Ethereum Foundation Director’s New Role to Help Business Use Public Blockchain

Miyaguchi, who looks after governance on the side of the public ethereum blockchain, will join EEA as a board member and bolster the interoperability and standards building work being done by EEA executive director Ron Resnick.

The Enterprise Ethereum Alliance (EEA) has appointed Aya Miyaguchi, executive director of the Ethereum Foundation, to its board as the EEA unveils its new “Mainnet Initiative.”

“This is an exciting time”, said Ethereum Foundation executive director and EEA director Aya Miyaguchi in a statement.

“As blockchain adoption accelerates, it’s important that the Ethereum Foundation work to connect businesses with the latest research and development coming from our worldwide community, and that we convey our challenges and experiences while better understanding those impacting industries.”

The EEA’s new Mainnet Initiative is a technical working group that will bring public and enterprise efforts closer together. It will define the best ways the public network components can match the commercial market requirements needed to allow the world to connect to ethereum.

Joseph Lubin, EEA board member, co-founder of Ethereum, and founder of ConsenSys, said in a statement:

“In the past year, we have seen the great acceleration of interest in and adoption of Ethereum technology by the enterprise. Notably, there have been tangible and committed efforts to use ethereum mainnet by the enterprise and to build infrastructure for mainnet that will also serve many business use cases for the long term. Major organizations from the big four and big tech to pharma, major financial service companies, central banks, and large energy companies are all turning significant attention to ethereum.”

More detail on the EEA Mainnet Initiative will be revealed at the forthcoming Devcon5, October 8-11, 2019, in Osaka, Japan.

*This story has been updated to reflect the fact Aya Miyaguchi’s appointment to the EEA board is not specifically to drive the mainnet initiative.

British Authorities Seek Data from Crypto Exchanges in Search of Tax Evaders

HM Revenue Customs, the British tax authority, is pressuring cryptocurrency exchanges to reveal customers’ names and transaction histories, in a bid to claw back unpaid taxes, industry sources said.

Letters requesting lists of customers and transaction data have landed on the doorsteps of at least three exchanges doing business in the U.K. – Coinbase, eToro and CEX.IO – in the last week or so, the sources said. None of the three firms would comment by press time.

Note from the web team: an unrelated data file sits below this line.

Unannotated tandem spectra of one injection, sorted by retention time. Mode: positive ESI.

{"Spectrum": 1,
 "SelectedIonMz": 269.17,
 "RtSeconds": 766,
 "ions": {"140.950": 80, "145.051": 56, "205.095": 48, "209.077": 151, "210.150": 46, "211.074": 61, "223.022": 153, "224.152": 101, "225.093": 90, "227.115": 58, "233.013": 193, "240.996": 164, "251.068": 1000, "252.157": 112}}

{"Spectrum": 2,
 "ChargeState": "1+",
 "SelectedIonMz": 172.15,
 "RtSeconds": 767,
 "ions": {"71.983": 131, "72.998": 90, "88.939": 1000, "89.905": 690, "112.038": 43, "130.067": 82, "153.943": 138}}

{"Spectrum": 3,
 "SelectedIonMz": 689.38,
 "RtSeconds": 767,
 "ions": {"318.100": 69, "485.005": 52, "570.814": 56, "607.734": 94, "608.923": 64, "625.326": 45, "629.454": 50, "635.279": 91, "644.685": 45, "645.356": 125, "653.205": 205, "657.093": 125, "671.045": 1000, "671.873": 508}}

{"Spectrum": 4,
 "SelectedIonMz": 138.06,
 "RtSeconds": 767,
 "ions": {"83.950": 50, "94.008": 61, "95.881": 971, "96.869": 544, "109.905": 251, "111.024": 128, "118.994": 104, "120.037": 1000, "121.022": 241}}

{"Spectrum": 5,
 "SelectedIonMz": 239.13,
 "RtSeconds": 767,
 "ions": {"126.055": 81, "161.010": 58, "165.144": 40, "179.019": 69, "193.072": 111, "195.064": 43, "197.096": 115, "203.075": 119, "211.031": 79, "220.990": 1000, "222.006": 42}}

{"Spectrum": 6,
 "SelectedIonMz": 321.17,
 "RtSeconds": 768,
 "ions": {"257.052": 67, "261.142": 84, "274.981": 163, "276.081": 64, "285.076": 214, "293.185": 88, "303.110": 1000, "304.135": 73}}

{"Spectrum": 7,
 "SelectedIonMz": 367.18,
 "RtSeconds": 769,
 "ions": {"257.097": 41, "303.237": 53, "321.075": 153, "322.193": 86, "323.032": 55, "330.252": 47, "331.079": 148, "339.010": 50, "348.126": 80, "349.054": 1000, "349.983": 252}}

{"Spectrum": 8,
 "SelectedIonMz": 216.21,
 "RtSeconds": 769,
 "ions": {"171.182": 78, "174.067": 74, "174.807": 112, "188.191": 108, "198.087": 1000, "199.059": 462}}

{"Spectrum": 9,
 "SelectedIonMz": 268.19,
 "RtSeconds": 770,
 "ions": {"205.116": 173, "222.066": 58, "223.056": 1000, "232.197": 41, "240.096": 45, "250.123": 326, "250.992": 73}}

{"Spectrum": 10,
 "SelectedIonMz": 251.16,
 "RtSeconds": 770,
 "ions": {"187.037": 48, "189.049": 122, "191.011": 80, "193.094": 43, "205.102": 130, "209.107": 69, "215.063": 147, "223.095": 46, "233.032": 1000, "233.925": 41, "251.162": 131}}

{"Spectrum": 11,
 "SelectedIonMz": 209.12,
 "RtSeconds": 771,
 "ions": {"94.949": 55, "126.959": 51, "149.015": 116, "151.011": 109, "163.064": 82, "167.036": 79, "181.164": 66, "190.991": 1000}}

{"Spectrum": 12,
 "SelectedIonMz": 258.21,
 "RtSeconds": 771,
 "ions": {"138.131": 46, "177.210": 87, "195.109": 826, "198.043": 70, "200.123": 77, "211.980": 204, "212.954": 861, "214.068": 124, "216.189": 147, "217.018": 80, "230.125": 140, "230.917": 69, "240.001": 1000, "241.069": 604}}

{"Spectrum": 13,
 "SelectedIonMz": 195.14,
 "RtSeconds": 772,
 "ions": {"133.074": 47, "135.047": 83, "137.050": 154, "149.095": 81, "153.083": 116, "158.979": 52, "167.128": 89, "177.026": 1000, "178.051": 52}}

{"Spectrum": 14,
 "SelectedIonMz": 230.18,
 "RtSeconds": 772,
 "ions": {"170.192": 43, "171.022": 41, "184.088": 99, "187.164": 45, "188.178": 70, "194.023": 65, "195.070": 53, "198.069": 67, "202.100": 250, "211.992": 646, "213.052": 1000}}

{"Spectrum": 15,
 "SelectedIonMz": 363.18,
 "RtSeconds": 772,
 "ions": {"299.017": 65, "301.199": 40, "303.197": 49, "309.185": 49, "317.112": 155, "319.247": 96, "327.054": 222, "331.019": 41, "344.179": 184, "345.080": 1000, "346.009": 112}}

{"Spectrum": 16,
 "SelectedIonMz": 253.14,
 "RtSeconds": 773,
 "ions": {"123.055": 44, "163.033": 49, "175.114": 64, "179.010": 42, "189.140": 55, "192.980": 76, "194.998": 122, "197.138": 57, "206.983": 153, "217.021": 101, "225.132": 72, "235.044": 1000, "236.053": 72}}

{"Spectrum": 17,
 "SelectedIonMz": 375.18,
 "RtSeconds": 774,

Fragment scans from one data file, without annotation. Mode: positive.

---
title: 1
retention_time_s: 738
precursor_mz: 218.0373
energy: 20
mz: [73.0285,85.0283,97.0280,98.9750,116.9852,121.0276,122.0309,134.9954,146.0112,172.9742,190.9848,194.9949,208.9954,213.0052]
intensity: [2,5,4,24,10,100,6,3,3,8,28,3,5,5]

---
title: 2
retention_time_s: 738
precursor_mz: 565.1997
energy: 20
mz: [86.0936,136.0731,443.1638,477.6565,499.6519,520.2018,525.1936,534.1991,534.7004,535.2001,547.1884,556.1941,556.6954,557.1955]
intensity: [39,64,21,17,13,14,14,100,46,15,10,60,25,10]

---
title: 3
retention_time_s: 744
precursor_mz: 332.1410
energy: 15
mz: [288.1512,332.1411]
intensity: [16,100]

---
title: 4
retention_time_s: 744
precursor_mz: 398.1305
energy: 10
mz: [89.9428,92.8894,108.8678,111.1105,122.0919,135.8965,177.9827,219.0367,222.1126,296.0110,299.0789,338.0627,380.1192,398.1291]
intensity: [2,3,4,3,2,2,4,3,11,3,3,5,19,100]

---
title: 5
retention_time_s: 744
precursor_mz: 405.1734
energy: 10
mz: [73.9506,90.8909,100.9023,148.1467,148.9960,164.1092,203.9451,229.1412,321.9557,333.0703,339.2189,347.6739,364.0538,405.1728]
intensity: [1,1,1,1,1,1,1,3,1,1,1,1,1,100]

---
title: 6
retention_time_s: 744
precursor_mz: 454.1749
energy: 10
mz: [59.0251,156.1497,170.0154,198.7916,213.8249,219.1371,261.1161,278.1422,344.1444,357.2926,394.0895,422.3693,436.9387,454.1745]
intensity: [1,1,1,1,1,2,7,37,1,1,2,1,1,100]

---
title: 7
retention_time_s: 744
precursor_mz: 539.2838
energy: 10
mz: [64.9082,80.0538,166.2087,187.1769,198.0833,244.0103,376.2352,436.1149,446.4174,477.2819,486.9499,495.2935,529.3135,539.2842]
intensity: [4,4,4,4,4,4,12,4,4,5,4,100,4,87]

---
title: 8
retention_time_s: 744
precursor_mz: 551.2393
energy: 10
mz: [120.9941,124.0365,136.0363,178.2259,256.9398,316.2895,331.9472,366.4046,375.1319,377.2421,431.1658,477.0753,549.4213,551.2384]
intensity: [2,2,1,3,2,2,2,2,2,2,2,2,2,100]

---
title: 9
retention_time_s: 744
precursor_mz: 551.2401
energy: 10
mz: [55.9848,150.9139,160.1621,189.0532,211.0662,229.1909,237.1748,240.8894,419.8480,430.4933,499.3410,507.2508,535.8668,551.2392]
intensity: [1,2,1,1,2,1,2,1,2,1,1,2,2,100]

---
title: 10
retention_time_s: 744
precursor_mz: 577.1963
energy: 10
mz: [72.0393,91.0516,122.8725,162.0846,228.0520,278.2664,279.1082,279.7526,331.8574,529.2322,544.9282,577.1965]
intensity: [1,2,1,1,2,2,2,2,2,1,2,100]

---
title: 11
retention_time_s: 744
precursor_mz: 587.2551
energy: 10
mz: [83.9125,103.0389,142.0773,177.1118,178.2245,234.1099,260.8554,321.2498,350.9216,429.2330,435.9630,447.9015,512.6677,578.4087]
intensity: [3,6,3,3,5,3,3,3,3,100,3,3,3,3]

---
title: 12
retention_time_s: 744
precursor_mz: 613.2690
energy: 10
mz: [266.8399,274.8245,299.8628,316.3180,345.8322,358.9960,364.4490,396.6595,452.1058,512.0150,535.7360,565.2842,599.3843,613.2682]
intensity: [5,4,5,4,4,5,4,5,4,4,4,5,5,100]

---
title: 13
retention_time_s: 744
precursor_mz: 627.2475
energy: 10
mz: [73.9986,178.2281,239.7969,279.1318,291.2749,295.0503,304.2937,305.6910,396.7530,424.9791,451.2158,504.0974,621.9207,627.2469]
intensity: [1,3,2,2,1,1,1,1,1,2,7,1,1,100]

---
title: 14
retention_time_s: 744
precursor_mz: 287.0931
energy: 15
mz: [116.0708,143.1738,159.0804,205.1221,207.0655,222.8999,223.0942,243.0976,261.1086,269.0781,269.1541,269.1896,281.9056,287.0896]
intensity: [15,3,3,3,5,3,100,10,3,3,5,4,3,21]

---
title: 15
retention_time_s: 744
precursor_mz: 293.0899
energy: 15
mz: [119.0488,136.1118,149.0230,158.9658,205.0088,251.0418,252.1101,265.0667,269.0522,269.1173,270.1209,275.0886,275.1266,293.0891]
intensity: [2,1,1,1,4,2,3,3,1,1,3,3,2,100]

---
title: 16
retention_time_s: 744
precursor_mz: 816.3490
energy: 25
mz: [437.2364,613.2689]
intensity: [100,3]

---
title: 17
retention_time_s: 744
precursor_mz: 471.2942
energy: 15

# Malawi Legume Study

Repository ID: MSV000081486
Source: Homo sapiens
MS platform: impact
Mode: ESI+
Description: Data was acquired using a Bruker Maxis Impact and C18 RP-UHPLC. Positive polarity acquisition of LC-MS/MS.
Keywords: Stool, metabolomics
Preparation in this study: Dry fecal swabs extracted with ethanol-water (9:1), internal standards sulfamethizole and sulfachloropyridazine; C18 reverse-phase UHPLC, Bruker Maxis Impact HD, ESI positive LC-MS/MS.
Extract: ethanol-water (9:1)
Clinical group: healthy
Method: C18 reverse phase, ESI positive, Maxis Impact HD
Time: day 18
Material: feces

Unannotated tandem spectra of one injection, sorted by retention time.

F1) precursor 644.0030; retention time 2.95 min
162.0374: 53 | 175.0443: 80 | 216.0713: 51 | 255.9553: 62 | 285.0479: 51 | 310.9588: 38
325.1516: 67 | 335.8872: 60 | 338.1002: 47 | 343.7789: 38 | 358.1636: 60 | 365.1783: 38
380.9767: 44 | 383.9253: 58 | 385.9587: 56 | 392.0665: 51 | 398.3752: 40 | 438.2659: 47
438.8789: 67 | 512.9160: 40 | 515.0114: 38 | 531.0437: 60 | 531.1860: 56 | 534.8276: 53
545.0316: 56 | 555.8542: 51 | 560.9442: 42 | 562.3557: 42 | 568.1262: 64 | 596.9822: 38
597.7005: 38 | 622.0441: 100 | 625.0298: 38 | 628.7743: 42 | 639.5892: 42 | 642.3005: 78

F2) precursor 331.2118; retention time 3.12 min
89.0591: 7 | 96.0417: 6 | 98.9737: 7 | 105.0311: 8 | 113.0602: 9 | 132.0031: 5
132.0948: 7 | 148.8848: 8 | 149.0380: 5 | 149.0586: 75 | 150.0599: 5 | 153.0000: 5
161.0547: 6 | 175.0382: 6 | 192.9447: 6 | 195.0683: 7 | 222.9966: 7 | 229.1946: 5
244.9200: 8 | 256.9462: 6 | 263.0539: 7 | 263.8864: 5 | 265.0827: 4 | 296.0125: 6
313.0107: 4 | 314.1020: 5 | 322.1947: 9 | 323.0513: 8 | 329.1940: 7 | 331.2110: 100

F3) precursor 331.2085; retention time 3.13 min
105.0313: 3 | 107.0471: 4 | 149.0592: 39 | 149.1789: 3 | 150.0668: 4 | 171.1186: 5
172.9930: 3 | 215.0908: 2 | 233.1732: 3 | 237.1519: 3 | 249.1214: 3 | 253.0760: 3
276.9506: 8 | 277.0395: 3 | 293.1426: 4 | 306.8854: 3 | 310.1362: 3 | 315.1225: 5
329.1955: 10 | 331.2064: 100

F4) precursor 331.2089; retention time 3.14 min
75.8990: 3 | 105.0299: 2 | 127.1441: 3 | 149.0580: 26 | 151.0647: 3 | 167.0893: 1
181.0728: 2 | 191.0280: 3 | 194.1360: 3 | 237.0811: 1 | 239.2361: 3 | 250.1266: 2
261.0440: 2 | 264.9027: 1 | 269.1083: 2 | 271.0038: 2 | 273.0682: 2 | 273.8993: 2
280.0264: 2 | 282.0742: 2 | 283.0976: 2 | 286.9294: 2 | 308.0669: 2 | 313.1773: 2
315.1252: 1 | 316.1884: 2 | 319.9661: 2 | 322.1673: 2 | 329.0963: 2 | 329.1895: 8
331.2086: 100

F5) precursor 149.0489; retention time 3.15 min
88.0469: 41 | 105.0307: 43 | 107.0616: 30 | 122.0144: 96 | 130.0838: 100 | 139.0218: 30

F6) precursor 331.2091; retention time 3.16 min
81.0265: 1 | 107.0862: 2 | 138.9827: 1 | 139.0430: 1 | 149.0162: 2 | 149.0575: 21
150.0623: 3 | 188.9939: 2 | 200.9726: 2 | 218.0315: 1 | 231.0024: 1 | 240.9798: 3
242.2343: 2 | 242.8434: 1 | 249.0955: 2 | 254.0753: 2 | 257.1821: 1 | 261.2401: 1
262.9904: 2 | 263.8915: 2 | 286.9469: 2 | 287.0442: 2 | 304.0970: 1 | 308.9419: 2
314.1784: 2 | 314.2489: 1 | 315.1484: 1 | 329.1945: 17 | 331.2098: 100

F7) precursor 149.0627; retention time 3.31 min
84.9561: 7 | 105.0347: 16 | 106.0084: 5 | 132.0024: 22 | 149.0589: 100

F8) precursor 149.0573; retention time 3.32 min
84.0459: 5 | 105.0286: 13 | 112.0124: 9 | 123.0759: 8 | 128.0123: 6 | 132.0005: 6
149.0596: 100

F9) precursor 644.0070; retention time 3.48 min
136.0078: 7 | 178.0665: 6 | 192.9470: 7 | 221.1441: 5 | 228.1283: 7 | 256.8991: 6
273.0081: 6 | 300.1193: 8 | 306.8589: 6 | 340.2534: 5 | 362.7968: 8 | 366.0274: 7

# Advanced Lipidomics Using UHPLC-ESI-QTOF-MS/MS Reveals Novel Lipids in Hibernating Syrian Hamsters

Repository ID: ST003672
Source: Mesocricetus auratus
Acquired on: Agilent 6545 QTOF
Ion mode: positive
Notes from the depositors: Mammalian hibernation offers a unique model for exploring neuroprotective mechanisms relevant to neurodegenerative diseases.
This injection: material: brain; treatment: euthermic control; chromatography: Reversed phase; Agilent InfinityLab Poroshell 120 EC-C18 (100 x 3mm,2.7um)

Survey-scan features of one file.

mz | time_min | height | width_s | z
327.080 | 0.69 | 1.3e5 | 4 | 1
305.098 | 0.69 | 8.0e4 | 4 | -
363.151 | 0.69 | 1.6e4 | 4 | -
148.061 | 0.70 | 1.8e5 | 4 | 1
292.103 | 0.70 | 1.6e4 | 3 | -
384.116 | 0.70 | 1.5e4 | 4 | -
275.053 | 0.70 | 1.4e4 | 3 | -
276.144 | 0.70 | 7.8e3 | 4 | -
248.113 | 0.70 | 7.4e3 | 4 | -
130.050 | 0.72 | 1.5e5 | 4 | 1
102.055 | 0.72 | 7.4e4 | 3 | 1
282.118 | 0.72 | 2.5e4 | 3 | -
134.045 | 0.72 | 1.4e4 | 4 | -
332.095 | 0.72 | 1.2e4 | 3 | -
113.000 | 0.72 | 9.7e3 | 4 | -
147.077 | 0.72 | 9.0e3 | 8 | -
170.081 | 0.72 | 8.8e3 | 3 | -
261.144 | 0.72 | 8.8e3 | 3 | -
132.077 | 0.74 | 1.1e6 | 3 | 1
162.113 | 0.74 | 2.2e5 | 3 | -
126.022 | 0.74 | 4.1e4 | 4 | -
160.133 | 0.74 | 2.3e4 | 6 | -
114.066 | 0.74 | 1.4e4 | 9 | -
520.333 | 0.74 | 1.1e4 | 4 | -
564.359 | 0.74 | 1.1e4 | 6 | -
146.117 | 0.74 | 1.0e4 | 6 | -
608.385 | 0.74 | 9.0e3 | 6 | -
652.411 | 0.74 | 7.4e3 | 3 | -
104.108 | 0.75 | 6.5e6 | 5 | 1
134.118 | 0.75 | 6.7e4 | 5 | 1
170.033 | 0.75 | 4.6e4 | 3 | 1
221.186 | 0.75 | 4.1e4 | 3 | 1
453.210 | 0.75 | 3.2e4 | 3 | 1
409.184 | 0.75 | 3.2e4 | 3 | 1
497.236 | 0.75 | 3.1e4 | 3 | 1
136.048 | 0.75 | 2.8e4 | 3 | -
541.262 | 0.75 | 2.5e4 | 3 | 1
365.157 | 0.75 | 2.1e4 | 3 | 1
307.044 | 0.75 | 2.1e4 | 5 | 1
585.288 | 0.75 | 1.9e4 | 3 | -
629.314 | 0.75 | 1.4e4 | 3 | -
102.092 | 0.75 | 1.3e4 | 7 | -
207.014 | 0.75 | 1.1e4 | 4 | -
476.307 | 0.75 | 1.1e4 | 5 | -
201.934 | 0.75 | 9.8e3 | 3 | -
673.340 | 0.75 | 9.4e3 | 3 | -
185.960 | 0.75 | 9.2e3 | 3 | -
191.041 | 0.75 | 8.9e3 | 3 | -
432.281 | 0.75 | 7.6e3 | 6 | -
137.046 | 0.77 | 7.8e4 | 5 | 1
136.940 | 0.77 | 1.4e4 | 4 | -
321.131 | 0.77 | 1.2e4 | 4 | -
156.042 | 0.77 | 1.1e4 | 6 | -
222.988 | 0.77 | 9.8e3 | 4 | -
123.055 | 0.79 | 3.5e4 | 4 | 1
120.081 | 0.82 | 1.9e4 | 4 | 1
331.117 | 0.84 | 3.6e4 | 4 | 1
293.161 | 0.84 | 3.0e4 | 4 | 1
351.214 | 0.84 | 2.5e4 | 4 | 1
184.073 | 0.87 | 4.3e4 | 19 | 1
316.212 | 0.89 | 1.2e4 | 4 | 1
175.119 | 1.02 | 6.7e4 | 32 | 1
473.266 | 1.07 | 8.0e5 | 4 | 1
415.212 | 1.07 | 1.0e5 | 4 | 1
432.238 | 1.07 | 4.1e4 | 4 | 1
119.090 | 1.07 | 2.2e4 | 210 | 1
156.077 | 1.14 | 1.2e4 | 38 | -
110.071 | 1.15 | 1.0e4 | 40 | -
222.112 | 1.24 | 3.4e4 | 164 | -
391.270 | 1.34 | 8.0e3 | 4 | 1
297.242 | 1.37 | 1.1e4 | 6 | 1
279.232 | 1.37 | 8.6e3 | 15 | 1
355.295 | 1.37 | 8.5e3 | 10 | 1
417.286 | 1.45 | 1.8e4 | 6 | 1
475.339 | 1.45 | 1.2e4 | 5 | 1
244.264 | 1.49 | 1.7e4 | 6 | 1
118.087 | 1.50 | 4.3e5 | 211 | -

“HMRC is looking to work with exchanges when it comes to finding information on people who have been buying and selling crypto. I think they will only go back a couple of years, two or three years”, said one industry insider.

The source pointed out that it would be very difficult to provide ten years’ worth of information for any platform, adding:

“If they HMRC do only go back two or three years, I think the interesting thing here is, that the individuals who went into crypto very early on in 2012-13 will not be affected. The ones who probably made the largest gains won’t be affected, it will be the people who came in around the time crypto peaked.”

In response to a Freedom of Information (FOI) Request submitted by CoinDesk, HMRC said it was withholding details about its demands for information since disclosing them could jeopardize the assessment or collection of tax.

But the agency confirmed such demands are within its remit, saying:

“These exchanges can retain information on their clients and the transactions that they have completed. These transactions may result in potential tax charges and HMRC has the power to issue notices requiring exchanges to provide this information.”

HMRC’s move is following a pattern set by the U.S. Internal Revenue Service (IRS) and other governments.

Last month, the IRS began sending warning letters to over 10,000 Americans who it says participated in virtual currency transactions but did not report them properly.

In the past, Coinbase has fought against what is known as a “John Doe” summons; an attempt by government agencies to gather hitherto unknown customer information, including taxpayer ID, name, birth date, address, and historical transaction records.

In December 2016, the Internal Revenue Service issued the summons demanding that Coinbase produce a wide range of records relating to approximately 500,000 exchange customers. In a partial victory for the company, a court order compelled it to produce records for only 13,000.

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